Living with a bipolar family member has its challenges. Without proper knowledge and support, a bipolar family’s dynamics can become very toxic. This guide on bipolar family dynamics can be a helpful stepping stone to figuring out how to facilitate a healthy relationship with a family member struggling with bipolar disorder.
Bipolar disorder is a mental disorder marked by sudden shifts between states of mania, hypomania, and depression. Common symptoms of mania include extreme impulsivity, psychosis, delusional confidence, and aggression. Hypomania is similar to mania, but the symptoms are less intense. When a bipolar patient goes through a depressive episode, they may experience thoughts of suicide, insomnia, poor motivation, anxiety, disordered eating, and other unpleasant symptoms.
Bipolar 1 and bipolar 2 are the two primary types of bipolar disorder. People with bipolar 1 suffer from depressive symptoms, mania, hypomania, and psychotic episodes. Bipolar 2 patients, on the other hand, only struggle with hypomania and depressive symptoms. These symptoms make living with bipolar disorder very difficult. People who suffer from the disorder may endure hospitalization, social ostracism, and low feelings of self-worth. Unfortunately, many bipolar patients turn to drugs, alcohol, and excessive eating to cope.
A bipolar family member’s manic or depressive episodes can significantly interfere with the family’s everyday routines. Moreover, a bipolar loved one may occasionally lash out at people or act uncharacteristically. Suppose the family doesn’t understand their family member’s problems. In that case, they may feel resentful toward their bipolar loved one, which can result in a corrosive atmosphere of mistrust, blame, conflict, and abuse. This is why it is so vital for families to get the necessary support to understand and accommodate their loved one’s condition.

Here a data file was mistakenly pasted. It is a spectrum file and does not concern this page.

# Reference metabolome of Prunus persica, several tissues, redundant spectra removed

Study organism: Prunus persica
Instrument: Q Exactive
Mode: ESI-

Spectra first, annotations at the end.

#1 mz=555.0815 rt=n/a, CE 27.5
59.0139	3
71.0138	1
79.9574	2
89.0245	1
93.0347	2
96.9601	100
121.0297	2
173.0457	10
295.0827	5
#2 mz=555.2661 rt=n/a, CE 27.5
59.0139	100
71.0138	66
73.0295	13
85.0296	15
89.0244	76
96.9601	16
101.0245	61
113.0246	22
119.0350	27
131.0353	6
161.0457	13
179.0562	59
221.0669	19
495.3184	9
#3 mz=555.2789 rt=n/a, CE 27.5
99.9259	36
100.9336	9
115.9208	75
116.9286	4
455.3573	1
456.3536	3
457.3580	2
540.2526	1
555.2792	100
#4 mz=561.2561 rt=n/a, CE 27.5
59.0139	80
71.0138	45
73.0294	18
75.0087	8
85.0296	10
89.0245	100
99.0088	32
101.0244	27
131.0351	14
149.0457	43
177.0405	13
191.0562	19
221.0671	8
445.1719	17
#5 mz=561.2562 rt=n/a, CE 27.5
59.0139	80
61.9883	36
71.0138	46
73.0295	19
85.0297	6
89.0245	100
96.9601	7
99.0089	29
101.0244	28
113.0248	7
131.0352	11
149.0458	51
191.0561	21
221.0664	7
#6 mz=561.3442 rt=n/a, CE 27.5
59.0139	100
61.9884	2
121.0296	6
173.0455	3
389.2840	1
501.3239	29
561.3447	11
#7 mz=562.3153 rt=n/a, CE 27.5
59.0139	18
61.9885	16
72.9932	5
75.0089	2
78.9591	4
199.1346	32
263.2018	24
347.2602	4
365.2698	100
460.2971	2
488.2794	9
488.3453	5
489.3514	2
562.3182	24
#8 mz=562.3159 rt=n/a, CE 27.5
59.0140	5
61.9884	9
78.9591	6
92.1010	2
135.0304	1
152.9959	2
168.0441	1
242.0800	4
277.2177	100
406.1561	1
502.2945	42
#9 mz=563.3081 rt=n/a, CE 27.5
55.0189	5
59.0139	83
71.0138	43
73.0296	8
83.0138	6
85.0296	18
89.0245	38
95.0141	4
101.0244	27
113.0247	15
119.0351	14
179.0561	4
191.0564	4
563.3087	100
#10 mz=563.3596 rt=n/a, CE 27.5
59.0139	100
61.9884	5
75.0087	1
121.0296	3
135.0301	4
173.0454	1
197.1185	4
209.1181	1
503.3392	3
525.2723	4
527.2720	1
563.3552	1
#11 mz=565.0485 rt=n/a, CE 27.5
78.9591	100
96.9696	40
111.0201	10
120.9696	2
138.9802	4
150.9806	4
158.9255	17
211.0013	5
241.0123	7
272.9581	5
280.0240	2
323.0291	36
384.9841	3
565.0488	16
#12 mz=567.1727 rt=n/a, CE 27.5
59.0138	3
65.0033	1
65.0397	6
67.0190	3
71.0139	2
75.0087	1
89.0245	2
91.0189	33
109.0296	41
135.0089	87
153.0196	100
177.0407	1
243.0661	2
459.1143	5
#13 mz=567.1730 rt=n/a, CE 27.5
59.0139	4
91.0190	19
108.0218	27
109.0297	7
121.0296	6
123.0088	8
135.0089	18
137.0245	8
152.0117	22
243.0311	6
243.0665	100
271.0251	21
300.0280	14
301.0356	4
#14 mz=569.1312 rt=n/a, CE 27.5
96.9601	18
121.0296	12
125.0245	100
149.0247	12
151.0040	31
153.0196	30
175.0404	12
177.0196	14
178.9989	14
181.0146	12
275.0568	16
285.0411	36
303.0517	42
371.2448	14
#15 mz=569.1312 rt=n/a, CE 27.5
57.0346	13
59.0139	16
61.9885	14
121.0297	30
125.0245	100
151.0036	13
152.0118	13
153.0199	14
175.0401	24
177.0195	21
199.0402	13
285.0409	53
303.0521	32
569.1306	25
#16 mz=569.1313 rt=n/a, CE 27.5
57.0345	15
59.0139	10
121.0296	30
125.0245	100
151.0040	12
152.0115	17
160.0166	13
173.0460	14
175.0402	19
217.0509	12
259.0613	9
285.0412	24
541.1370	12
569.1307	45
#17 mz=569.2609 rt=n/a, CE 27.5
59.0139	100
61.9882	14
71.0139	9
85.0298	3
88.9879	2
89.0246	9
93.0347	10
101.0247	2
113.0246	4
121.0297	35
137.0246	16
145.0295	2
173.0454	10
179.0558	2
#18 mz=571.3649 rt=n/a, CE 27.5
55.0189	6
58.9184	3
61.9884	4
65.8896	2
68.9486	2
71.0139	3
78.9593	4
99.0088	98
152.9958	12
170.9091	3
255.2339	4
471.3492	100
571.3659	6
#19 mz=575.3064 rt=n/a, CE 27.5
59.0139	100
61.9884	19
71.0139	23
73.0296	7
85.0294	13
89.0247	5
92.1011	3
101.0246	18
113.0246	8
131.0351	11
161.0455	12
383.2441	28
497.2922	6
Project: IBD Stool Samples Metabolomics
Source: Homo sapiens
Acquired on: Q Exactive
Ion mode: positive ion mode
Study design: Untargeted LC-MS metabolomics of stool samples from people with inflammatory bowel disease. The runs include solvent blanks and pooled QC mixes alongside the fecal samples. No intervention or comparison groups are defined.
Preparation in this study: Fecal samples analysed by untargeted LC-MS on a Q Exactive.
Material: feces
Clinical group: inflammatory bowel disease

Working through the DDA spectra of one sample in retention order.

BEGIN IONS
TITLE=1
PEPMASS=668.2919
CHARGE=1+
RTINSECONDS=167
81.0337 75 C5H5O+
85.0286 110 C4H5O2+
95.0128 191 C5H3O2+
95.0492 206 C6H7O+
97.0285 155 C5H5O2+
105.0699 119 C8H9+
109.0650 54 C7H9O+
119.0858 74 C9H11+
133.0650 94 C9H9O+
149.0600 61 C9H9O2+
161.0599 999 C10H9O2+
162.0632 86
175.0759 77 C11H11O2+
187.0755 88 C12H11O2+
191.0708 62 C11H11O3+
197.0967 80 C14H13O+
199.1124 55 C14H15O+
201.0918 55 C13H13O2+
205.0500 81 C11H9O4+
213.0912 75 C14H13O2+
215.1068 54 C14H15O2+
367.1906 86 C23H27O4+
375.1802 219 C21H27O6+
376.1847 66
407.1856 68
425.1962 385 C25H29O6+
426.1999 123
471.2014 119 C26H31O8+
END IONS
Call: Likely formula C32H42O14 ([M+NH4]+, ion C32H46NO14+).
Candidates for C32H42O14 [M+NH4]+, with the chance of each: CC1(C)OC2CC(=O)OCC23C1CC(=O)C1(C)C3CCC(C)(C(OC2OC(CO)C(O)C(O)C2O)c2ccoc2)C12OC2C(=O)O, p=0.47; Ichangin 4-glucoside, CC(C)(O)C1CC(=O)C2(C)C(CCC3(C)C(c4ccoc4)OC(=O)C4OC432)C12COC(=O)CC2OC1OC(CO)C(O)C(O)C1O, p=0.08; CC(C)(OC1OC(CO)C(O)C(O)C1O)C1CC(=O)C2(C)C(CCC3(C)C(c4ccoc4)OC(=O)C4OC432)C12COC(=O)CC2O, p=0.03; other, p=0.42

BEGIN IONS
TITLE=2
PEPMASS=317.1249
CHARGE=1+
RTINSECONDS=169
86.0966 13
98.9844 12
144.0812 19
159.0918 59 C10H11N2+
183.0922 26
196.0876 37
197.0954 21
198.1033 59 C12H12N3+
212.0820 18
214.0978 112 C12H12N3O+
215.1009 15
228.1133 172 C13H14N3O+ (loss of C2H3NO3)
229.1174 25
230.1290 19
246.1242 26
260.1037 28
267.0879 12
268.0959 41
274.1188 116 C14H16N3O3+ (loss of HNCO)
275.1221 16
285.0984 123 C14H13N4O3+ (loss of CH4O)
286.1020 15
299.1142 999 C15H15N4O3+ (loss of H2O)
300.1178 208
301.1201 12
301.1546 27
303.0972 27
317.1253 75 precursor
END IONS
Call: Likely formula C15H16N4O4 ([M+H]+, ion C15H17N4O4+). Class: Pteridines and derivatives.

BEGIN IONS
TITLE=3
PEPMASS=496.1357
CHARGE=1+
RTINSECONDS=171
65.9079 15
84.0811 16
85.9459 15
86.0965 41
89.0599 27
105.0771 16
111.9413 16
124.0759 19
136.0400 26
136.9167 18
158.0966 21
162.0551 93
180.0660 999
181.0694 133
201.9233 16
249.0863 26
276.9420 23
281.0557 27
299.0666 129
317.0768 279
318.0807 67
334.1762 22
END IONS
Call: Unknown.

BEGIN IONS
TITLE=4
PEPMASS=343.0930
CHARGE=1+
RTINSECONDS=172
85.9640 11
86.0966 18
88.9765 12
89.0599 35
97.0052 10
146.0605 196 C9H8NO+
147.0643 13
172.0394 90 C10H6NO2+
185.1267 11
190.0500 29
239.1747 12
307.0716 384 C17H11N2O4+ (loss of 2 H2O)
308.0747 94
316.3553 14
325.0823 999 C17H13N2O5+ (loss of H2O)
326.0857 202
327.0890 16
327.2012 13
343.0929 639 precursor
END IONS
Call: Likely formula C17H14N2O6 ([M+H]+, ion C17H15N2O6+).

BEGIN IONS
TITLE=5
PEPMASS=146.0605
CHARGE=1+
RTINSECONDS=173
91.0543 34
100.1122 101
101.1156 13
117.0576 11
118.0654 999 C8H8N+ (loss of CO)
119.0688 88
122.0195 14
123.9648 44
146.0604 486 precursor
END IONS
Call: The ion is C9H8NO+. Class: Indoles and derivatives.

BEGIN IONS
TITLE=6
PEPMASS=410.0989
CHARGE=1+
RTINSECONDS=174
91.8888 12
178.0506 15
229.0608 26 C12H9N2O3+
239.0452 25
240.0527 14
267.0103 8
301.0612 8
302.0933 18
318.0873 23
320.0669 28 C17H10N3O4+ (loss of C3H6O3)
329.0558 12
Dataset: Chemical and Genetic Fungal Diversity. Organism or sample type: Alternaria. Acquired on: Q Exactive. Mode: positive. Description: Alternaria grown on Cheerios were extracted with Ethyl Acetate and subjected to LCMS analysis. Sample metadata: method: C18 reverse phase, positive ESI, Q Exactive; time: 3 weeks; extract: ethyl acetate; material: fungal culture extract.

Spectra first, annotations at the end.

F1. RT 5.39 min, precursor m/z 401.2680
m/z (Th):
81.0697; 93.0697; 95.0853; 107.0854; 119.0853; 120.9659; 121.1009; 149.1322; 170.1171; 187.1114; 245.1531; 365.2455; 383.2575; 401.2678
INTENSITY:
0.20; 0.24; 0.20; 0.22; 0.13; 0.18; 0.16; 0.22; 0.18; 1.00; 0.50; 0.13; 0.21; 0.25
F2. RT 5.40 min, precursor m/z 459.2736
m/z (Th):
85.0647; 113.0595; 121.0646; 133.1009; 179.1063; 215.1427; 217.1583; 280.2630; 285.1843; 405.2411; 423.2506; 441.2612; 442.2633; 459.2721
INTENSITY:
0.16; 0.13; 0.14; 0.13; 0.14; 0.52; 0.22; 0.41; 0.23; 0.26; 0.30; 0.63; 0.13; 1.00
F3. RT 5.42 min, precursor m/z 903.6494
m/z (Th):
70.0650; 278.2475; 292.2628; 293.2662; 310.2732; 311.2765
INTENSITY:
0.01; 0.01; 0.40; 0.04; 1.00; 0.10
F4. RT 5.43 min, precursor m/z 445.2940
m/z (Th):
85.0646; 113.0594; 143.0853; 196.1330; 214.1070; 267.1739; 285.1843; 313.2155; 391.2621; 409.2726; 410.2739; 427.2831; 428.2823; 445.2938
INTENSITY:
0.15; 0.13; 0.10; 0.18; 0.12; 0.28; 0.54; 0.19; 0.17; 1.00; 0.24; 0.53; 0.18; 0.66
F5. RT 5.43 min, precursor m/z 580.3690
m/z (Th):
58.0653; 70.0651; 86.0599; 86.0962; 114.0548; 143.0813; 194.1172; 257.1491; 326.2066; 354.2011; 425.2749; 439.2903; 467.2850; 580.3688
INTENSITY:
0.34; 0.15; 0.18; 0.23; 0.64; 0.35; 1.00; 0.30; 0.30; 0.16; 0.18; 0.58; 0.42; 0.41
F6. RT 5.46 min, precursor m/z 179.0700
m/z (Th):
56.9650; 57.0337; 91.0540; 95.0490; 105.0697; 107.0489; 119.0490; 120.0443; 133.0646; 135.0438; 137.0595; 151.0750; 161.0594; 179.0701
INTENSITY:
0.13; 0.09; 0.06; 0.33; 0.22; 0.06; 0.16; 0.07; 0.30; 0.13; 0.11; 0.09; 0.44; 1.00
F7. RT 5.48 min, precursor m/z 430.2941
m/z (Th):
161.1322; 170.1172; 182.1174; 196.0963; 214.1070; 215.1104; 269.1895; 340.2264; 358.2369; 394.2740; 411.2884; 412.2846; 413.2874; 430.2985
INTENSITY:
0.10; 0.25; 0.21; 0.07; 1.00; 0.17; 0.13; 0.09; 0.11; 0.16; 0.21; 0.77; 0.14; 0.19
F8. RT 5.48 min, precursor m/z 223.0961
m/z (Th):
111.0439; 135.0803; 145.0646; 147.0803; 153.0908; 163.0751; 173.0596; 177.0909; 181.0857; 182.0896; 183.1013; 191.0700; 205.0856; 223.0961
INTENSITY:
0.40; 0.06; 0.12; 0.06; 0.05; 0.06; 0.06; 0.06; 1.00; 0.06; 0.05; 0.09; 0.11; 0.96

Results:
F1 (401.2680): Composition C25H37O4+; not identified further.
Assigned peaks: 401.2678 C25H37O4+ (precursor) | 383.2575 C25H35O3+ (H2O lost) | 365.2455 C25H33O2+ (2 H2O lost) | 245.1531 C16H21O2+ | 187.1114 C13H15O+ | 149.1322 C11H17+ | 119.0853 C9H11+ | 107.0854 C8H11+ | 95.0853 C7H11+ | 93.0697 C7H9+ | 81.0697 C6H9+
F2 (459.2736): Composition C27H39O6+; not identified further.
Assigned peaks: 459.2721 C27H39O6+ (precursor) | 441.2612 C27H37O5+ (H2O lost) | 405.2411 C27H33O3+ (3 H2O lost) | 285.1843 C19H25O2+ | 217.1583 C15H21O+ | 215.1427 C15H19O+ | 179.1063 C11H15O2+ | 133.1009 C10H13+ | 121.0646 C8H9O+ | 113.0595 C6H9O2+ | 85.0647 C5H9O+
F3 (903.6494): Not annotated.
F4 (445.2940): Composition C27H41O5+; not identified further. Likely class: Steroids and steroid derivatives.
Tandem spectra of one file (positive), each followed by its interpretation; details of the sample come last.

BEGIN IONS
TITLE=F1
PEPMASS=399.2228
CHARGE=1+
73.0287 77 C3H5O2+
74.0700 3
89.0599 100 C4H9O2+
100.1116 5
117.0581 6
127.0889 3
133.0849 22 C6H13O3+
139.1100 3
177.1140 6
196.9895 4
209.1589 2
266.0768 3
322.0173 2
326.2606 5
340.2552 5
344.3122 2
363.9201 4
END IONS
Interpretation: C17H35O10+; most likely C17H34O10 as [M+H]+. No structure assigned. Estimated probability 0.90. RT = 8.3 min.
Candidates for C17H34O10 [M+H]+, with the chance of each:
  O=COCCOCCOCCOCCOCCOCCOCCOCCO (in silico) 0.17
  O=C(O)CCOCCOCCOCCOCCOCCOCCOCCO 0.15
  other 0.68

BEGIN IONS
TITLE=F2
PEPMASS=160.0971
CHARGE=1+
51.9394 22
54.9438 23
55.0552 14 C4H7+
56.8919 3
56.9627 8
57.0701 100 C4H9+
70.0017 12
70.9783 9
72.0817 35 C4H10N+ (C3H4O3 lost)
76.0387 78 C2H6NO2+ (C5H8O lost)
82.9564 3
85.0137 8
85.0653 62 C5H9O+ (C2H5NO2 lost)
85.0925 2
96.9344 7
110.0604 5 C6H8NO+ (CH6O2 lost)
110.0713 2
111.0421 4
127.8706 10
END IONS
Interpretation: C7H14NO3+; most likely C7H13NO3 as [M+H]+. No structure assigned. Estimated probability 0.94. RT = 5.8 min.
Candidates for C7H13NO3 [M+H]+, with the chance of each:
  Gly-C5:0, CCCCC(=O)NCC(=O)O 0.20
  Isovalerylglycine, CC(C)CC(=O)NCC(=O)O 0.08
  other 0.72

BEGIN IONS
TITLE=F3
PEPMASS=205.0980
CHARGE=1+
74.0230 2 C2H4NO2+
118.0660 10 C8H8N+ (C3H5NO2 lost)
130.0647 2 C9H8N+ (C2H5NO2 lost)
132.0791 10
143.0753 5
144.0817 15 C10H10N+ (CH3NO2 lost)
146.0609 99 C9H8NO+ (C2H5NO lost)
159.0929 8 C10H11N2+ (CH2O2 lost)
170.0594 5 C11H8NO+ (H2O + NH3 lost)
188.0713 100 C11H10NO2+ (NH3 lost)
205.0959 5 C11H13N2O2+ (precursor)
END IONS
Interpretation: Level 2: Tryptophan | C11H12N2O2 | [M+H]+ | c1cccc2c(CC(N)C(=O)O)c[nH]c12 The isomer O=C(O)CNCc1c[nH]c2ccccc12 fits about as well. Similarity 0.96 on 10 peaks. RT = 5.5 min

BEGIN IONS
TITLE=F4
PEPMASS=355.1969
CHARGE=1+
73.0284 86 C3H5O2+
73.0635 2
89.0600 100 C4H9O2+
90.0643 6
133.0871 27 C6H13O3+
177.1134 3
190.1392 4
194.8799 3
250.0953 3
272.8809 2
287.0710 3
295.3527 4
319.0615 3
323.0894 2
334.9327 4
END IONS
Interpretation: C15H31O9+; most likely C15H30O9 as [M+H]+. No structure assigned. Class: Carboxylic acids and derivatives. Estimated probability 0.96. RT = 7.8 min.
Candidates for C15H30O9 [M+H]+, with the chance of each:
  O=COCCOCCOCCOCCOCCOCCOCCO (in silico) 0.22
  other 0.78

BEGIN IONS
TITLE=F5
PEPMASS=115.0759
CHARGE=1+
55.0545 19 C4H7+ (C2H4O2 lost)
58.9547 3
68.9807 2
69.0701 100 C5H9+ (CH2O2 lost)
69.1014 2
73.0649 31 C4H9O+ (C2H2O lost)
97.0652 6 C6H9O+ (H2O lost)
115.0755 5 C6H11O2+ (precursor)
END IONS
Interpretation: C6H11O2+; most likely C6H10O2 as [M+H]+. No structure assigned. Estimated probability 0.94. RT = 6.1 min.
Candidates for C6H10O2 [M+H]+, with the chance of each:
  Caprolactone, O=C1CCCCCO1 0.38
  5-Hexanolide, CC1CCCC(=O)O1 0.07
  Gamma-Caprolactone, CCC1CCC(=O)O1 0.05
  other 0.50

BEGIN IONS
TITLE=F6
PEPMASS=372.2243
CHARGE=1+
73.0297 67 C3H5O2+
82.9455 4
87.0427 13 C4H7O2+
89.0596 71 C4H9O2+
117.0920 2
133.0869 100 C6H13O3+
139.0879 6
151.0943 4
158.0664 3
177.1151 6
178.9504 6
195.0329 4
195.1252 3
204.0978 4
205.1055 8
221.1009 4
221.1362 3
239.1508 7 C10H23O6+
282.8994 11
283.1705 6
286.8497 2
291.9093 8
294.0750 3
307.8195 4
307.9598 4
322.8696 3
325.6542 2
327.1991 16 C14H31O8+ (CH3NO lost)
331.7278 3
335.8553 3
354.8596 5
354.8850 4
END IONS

No two patients experience bipolar disorder in the same way, and the efficacy of certain medications and therapies varies between patients. On top of that, some medications can become ineffective or cause negative side effects over time. For these reasons, you should closely monitor your bipolar loved one’s feelings and symptoms. If you notice negative changes in your family member’s moods or behaviors, you must urge them to check in with their doctor.
Many individuals with bipolar disorder feel guilty about the effects of their condition on their friends and family members. Your loved one needs to know that you still love them despite their manic or depressive symptoms, so you must foster a comfortable home environment and regularly show your loved one that you care about them. While you shouldn’t enable destructive behaviors, you shouldn’t condemn or ridicule your loved ones for their symptoms.
Bipolar disorder doesn’t go away. Unlike a bad habit or character flaw, an individual can’t make simple behavioral changes to overcome mania or depression completely. Your family member likely needs therapy or medication to prevent manic episodes, psychosis, and other difficult symptoms. With that in mind, you must ensure that your loved one sees a licensed therapist to get the help that they need to function.
Some bipolar families develop unhealthy dynamics because they don’t understand their loved one’s condition. Breaking out of a toxic family dynamic isn’t easy, but it’s vital for your family’s long-term health and happiness. To overcome negative family relationships and learn how to navigate your loved one’s condition, your family should contact a bipolar family support specialist. They will help family members work through trauma, develop healthier relationships, and learn effective coping strategies for their bipolar loved one’s symptoms.
Bipolar disorder effects on family dynamics can be very significant. Maintaining a healthy home environment is almost impossible without mental health treatment and family therapy. A bipolar family needs effective coping strategies to stay happy and harmonious, so you should contact Mind Body Wellness today to find out more about bipolar family support.